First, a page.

At the very least least Tarantino needs to think about adapting and interpreting the works of others (a la Jackie Brown) on an every-other-film basis in order to flush out the pipes and — brazen concept here! — swim laps in a reality pool that he didn’t create.
Because with Django I’ve gotten to the point (and I may be a kind of canary-in-the-coal-mine as I sometimes explore or uncover perception and attitude realms that have not been widely shared) that I am actively dreading the next film that Tarantino pulls out of his ass because I know exactly what it will be, how it will sound, the names of the all-but-out-of-work actors he’ll probably use in co-starring roles and how it will probably end and so forth.
He’ll never be able to reconstitute himself as he was 20-odd years ago, shooting his wad with three blasts — Reservoir Dogs, True Romance, Pulp Fiction — plus that Avary-penned Sleep With Me riff about the gay subtext of Top Gun plus his subsequent rewrite work on Crimson Tide and all that…those days are gone. So the only way out of this “these are the kind of movies I loved when I worked at Video Archives” hole is adapting a book or a screenplay-by-someone-else every other film. Because to me, his ass-realm is starting to become toxic.
Which is why I find it mildly interesting that he derided the process of adapting and the work of David Fincher in particular on a Charlie Rose show three years ago, to wit:
“One of the most talented filmmakers of my generation is David Fincher,” QT said, “but he’s not in the same category as me because I’m a writer director…that makes it a different thing. Writer-directors come out and there’s a real voice there, but it’s hard work to go that blank piece of paper and start from square one, start from scratch, every single solitary time…everything you’ve done before not only does not help you but it can even hang over your head. That is a tough row to hoe. And you make less movies that way.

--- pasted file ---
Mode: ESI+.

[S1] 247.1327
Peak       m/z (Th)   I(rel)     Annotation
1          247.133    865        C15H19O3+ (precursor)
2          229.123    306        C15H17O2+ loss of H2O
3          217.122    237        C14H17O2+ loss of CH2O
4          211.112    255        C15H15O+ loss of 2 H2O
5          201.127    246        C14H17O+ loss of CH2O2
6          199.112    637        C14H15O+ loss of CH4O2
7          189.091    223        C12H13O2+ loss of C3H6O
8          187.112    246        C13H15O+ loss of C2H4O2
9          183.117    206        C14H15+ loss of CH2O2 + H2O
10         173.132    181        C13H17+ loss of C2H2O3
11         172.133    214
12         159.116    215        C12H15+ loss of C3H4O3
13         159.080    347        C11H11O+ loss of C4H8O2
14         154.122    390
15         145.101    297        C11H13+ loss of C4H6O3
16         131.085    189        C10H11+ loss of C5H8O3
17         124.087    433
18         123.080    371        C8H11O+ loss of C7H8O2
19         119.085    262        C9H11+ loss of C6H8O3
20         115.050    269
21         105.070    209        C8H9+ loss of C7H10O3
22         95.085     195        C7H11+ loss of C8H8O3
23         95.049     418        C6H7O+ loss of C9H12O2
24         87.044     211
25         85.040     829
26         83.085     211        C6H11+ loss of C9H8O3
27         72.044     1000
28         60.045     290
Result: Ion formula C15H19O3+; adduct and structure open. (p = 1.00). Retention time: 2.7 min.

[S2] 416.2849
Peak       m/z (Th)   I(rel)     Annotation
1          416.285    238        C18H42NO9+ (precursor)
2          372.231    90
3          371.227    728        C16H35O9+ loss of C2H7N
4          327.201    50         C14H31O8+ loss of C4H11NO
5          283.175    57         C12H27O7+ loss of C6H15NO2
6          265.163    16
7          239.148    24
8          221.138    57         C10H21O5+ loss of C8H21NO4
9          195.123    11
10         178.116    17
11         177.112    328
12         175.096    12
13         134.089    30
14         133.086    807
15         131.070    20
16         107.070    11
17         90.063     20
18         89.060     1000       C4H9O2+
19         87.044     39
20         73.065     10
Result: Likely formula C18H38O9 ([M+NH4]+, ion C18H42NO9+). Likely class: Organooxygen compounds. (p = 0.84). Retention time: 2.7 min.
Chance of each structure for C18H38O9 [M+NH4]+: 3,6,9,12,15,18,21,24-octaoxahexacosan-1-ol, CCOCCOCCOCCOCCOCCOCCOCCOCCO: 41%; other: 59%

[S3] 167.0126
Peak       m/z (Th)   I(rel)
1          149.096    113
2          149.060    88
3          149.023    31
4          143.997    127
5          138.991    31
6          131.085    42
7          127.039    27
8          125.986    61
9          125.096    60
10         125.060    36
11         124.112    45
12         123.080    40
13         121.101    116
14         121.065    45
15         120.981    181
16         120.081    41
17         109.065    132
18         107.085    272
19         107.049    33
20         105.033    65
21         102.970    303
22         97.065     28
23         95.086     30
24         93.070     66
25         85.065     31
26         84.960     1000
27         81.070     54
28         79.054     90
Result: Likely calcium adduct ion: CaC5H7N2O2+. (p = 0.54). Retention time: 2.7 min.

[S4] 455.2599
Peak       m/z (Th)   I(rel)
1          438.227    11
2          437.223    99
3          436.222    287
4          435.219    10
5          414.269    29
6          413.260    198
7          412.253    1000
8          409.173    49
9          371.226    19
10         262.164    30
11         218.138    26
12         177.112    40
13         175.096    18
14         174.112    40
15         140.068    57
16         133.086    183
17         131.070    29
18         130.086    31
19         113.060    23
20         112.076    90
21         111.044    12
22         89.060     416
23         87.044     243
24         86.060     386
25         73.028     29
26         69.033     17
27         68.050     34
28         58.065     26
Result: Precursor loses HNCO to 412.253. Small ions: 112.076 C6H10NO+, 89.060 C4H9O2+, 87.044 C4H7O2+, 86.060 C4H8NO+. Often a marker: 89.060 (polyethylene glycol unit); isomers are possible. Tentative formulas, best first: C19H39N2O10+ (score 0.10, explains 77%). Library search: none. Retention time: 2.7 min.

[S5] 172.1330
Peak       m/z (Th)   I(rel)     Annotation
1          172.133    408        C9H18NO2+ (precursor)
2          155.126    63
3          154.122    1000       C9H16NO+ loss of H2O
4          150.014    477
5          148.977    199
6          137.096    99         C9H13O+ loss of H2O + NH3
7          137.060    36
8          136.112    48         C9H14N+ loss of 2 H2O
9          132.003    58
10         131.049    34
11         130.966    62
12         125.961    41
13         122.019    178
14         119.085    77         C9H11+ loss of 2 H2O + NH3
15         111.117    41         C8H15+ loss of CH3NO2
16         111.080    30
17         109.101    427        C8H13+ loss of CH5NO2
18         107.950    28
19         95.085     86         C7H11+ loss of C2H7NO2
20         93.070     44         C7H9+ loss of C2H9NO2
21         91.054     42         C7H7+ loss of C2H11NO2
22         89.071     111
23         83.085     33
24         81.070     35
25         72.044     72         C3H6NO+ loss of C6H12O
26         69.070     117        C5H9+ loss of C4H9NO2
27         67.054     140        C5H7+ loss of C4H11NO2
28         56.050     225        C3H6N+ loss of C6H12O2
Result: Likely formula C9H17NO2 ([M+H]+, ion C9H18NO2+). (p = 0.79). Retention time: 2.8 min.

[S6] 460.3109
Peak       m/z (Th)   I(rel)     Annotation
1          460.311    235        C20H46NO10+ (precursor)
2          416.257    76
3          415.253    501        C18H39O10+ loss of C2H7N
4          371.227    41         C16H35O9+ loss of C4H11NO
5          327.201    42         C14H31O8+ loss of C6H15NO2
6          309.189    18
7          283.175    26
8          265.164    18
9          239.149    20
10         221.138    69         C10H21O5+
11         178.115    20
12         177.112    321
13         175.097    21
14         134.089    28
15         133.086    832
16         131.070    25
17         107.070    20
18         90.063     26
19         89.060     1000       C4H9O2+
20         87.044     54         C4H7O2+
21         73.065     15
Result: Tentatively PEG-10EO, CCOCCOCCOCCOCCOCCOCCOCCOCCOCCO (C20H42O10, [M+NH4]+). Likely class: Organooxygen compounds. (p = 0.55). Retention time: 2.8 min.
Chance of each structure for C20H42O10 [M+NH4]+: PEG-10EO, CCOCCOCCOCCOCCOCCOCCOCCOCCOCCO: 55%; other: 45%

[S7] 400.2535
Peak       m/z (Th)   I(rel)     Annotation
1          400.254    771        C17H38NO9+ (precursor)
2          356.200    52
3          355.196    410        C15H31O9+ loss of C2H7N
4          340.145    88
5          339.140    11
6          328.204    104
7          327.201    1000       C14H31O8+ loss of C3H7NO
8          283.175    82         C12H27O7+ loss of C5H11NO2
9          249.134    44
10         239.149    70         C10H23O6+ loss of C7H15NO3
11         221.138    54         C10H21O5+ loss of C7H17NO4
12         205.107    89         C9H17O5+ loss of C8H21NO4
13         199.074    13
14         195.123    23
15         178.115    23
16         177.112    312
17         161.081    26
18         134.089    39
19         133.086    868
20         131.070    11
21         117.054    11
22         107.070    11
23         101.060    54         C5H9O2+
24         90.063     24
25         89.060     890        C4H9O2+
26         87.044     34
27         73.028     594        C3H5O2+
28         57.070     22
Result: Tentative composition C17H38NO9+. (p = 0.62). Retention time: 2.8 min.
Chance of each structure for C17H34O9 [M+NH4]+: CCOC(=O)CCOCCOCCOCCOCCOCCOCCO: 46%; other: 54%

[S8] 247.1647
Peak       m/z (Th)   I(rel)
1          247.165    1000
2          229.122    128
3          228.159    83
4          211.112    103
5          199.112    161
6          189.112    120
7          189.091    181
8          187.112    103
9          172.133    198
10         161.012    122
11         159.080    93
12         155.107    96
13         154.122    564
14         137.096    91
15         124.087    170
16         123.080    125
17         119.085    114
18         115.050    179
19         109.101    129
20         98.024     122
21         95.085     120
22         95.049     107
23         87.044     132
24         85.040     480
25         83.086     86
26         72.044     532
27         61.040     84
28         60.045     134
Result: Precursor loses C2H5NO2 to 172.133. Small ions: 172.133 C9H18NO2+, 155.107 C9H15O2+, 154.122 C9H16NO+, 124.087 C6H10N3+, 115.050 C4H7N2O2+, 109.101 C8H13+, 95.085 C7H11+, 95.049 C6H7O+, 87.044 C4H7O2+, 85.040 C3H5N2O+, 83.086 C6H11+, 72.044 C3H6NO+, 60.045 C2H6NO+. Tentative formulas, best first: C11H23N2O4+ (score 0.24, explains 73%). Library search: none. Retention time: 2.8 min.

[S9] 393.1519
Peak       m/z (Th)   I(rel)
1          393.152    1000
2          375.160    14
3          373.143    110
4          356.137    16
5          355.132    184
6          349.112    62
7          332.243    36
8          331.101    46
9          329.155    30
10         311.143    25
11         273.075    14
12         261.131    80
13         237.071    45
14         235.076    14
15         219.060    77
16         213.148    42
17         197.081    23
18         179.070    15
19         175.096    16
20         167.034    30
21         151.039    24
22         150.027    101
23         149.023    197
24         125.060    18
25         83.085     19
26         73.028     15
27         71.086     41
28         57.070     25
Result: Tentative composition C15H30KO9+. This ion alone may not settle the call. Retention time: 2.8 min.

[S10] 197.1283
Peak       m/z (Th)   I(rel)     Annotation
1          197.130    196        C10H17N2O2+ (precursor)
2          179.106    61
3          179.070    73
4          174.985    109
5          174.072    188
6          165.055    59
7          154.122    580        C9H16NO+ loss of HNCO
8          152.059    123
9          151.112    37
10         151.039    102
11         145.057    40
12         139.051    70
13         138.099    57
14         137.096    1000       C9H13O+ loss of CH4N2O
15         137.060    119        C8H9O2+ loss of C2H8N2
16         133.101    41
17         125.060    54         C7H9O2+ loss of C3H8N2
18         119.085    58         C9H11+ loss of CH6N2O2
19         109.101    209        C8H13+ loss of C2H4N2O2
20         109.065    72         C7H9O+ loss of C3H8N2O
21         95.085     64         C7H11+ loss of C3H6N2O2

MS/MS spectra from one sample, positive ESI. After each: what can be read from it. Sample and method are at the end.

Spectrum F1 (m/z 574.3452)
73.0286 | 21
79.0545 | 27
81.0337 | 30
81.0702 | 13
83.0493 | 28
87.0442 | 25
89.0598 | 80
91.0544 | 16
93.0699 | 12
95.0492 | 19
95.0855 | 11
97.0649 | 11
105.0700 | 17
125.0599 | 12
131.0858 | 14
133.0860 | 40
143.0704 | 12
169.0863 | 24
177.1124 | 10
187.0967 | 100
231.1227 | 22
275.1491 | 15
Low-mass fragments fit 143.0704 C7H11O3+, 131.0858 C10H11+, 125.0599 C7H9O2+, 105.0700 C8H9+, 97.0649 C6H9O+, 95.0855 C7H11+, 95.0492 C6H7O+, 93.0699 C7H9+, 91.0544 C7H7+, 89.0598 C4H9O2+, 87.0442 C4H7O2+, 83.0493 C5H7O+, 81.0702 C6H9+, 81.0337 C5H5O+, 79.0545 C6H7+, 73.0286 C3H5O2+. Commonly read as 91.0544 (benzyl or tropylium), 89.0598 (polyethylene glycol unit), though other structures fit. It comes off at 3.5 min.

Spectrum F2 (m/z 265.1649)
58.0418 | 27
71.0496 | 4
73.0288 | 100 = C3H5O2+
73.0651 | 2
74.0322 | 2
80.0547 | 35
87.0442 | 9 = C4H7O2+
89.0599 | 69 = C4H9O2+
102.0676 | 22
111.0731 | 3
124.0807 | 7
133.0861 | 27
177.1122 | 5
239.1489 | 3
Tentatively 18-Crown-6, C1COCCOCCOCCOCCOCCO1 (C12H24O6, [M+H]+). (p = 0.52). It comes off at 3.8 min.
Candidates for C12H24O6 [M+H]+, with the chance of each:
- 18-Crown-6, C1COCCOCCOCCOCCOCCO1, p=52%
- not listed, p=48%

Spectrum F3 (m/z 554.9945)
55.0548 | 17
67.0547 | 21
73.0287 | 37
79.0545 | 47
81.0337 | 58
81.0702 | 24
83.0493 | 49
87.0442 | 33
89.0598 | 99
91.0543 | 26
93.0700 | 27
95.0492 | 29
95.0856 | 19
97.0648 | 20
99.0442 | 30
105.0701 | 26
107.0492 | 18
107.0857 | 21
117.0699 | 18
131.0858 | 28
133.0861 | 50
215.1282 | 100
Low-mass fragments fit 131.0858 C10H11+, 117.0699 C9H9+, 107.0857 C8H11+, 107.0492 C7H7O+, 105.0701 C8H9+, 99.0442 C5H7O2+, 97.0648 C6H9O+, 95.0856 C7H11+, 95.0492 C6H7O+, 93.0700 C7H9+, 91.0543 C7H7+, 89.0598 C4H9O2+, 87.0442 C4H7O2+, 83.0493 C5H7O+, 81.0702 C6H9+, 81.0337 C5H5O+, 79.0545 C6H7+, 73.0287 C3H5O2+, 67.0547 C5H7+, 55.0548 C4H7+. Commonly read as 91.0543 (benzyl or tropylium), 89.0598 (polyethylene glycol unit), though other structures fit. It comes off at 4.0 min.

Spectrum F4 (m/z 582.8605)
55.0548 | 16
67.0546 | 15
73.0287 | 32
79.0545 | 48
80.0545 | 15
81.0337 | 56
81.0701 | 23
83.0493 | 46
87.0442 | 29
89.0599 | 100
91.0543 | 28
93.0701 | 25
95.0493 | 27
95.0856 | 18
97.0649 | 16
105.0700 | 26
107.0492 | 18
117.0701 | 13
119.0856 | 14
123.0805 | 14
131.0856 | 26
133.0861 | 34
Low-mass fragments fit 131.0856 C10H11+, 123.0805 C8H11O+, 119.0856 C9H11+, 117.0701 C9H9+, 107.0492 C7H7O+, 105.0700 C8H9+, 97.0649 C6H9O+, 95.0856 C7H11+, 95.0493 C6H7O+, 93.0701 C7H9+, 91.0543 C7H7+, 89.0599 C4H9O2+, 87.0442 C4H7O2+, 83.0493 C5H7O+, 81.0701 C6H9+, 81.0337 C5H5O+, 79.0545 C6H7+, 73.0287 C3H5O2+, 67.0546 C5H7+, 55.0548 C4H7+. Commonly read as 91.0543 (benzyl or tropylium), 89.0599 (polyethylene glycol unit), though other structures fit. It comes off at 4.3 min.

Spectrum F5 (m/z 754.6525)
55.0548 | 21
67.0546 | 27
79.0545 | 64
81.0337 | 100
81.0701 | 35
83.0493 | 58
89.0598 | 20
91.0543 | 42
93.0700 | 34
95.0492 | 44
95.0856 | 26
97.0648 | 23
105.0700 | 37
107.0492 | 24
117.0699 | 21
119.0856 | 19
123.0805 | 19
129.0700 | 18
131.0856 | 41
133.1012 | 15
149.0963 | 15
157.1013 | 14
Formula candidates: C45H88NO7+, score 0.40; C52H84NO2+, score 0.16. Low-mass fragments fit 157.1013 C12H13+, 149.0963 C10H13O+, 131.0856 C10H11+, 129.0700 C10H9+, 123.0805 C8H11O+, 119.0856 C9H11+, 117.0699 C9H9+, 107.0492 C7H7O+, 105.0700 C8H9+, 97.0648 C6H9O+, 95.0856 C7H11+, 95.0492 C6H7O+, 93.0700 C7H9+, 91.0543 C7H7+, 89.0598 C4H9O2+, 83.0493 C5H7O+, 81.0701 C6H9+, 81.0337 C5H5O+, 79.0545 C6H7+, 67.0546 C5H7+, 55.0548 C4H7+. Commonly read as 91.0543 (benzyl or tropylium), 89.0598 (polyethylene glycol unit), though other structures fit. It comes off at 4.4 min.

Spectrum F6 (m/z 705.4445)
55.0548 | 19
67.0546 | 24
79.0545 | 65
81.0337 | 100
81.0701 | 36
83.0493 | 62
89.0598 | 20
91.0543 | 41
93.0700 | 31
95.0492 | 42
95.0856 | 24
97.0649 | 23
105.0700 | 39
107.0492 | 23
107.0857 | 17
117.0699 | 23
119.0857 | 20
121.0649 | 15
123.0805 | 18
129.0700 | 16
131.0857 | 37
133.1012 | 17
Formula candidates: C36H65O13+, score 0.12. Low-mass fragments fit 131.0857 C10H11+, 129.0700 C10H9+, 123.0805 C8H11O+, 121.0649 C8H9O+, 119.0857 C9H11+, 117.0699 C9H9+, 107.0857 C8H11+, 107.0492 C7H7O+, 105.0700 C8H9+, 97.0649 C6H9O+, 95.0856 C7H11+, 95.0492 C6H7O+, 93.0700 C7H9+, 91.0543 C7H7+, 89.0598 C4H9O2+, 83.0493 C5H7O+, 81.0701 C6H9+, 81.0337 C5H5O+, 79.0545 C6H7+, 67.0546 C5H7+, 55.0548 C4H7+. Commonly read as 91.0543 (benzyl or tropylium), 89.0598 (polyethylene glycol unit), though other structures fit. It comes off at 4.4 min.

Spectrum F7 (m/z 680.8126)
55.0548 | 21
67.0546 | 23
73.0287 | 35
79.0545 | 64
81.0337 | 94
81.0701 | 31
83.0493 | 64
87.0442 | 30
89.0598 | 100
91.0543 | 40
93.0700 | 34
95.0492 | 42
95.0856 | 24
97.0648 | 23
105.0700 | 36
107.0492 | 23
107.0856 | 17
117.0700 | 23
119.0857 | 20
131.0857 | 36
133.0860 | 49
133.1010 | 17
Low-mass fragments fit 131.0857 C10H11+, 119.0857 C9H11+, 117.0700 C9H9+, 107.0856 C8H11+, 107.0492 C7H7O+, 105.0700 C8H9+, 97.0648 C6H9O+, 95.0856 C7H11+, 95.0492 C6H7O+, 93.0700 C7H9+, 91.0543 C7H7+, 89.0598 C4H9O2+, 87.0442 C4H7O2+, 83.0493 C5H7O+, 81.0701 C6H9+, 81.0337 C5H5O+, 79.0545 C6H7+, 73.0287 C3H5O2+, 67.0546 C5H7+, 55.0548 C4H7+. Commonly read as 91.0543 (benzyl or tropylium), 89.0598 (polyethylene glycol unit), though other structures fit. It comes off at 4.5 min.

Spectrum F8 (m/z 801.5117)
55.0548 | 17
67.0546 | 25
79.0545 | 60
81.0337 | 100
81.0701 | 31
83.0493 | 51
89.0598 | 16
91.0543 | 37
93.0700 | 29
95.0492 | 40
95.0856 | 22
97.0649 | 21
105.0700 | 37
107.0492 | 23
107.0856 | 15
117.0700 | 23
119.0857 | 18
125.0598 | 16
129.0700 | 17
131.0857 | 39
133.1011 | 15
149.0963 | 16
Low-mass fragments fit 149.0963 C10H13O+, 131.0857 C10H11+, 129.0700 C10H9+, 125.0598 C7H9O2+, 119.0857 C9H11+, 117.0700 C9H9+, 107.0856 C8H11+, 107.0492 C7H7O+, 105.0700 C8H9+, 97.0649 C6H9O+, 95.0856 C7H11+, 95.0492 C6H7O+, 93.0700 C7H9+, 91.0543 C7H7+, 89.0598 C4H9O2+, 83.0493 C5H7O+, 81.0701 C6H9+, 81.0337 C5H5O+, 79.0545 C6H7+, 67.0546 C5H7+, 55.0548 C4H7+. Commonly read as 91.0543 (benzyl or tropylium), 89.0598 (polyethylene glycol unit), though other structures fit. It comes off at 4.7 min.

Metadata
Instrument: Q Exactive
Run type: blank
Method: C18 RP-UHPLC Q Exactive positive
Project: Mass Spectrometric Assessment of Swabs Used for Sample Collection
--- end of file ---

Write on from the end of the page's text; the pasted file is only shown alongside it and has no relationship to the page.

“It’s a lot easier to go and look at the scripts that are out there and available and work with a writer and do a little rewrite and do that kind of thing, and you get more movies made. But cut to five or six years down the line and where’s that voice? It’s gone away. To me, the glory in what I do is that it starts with a blank piece of paper. If my mother hadn’t met my father there would be no Inglourious Basterds.”
He really needs to divorce himself from the idea that Inglourious Basterds was some kind of great film. The delusion! At best it was a sadistic genre wank, a “look at me do my own version of a shitty movie” exercise, a lazy holding-pattern thing.
That said, Tarantino talks a great game. Always has, always will. A better gift-of-film-gab man than a filmmaker, as things currently stand.
The first reporting about enhanced interrogation of alleged terrorist allies appeared…what, six or seven years ago? And we all remember the whole drawn-out Abu Graib thing and Christopher Hitchens getting himself water-boarded. But does anyone remember any kind of concentrated op-ed media storm about the use of torture that compares to what Zero Dark Thirty‘s Kathryn Bigelow and Mark Boal have been subjected to since the start of the Christmas holidays?